Extracting Pain Care Quality Indicators from
US Veterans Health Administration Chiropractic
Care Using Natural Language Processing

This section is compiled by Frank M. Painter, D.C.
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FROM:   Applied Clinical Informatics 2023 (May 10) [EPUB] ~ FULL TEXT


Brian Christopher Coleman, Dezon Finch, Rixin Wang, Stephen L Luther, Alicia Heapy, Cynthia Brandt, Anthony J Lisi

VA Connecticut Healthcare System PRIME Center,
West Haven, United States.

Yale School of Medicine,
New Haven, United States.

FROM:   Natural Language Processing 2020

Background   Musculoskeletal pain is common in the Veterans Health Administration (VHA), and there is growing national use of chiropractic services within the VHA. Rapid expansion requires scalable and autonomous solutions, such as natural language processing (NLP), to monitor care quality. Previous work has defined indicators of pain care quality that represent essential elements of guideline-concordant, comprehensive pain assessment, treatment planning, and reassessment.

Objective   Our purpose was to identify pain care quality indicators and assess patterns across different clinic visit types using NLP on VHA chiropractic clinic documentation.

Methods   Notes from ambulatory or in-hospital chiropractic care visits from October 1, 2018 to September 30, 2019 for patients in the Women Veterans Cohort Study were included in the corpus, with visits identified as consultation visits and/or evaluation and management (E&M) visits. Descriptive statistics of pain care quality indicator classes were calculated and compared across visit types.

Results   There were 11,752 patients who received any chiropractic care during FY2019, with 63,812 notes included in the corpus. Consultation notes had more than twice the total number of annotations per note (87.9) as follow-up visit notes (34.7). The mean number of total classes documented per note across the entire corpus was 9.4 (SD=1.5). More total indicator classes were documented during consultation visits with (mean=14.8, SD=0.9) or without E&M (mean=13.9, SD=1.2) compared to follow-up visits with (mean=9.1, SD=1.4) or without E&M (mean=8.6, SD=1.5). Co-occurrence of pain care quality indicators describing pain assessment was high.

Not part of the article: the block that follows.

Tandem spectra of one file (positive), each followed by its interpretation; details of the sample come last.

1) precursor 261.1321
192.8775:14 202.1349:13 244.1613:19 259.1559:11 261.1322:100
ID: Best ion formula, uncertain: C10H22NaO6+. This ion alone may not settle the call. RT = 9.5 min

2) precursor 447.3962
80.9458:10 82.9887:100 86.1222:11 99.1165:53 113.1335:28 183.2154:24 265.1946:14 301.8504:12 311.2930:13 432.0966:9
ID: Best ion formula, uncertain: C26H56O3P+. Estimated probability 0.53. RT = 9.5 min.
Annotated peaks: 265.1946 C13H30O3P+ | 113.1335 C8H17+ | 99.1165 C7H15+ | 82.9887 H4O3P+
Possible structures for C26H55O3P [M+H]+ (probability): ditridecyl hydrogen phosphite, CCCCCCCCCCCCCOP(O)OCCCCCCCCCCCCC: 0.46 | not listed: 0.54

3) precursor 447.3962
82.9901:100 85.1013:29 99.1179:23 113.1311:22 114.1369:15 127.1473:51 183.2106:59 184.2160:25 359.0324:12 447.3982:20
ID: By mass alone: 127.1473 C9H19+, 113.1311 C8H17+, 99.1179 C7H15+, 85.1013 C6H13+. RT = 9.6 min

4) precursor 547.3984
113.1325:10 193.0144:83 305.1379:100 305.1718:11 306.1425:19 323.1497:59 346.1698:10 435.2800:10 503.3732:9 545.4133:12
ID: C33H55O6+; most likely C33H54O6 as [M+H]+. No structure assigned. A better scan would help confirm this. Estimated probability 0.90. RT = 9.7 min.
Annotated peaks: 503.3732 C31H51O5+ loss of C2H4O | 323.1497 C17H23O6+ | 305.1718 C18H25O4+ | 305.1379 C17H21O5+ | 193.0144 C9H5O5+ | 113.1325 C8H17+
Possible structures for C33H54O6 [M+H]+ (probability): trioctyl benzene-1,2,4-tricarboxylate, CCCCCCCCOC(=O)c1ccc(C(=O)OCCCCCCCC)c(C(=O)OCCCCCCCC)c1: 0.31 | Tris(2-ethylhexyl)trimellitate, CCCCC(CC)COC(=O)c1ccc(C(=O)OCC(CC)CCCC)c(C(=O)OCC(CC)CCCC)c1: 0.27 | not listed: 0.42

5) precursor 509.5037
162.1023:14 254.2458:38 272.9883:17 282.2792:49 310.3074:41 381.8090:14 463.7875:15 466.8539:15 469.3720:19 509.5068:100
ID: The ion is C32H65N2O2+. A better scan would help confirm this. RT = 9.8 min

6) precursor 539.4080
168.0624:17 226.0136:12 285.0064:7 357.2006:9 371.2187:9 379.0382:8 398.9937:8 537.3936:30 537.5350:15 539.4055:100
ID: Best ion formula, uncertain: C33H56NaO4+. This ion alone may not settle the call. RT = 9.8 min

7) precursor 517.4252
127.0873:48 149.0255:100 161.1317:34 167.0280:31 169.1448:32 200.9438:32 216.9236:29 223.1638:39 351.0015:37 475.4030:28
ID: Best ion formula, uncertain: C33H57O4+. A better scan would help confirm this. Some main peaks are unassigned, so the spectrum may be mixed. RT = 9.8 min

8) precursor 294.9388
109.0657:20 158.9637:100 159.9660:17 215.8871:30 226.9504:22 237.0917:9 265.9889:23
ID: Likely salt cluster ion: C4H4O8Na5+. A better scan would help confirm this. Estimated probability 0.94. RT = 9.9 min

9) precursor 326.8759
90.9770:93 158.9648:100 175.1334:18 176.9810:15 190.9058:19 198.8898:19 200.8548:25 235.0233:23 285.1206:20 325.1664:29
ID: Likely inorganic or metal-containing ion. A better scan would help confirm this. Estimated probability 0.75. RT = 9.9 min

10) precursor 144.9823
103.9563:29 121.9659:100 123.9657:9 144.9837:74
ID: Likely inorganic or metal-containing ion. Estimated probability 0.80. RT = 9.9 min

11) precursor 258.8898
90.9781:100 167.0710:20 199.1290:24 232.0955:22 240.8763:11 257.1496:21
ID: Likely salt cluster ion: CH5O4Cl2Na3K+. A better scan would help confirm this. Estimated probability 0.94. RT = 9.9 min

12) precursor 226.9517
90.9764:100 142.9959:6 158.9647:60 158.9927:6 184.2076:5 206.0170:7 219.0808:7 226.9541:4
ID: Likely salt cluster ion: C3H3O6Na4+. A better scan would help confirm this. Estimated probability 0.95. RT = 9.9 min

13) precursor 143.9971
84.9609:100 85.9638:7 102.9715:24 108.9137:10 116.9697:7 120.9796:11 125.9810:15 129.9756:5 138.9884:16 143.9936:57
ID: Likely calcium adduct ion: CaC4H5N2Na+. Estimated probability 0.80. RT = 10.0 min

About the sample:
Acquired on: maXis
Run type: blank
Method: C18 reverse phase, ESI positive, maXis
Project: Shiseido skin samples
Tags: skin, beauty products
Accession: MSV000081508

Conclusion   VHA chiropractors frequently document pain care quality indicators, identifiable using NLP, with variability across different visit types.

Keywords:   Musculoskeletal pain/therapy; Nonpharmacological management; Natural Language Processing; Veterans Health; Healthcare quality

From the FULL TEXT Article:

Background and Significance

Musculoskeletal pain is highly burdensome, carrying significant direct healthcare costs and indirect costs through functional impacts, disability, and lost productivity. [1–3] It is among the most common reasons individuals in the United States seek healthcare, [4] especially in the US military Veteran population receiving healthcare in the Veterans Health Administration (VHA). [5]

In 2009, VHA issued Directive 2009–053 to promote quality pain care consistent with the VHA National Pain Management Strategy. [6]

The directive outlined essential components of high-quality pain care to include

(1)   timely and appropriate pain assessment,

(2)   development and enactment of a pain treatment plan, and

(3)   subsequent reassessment of the effectiveness of the plan.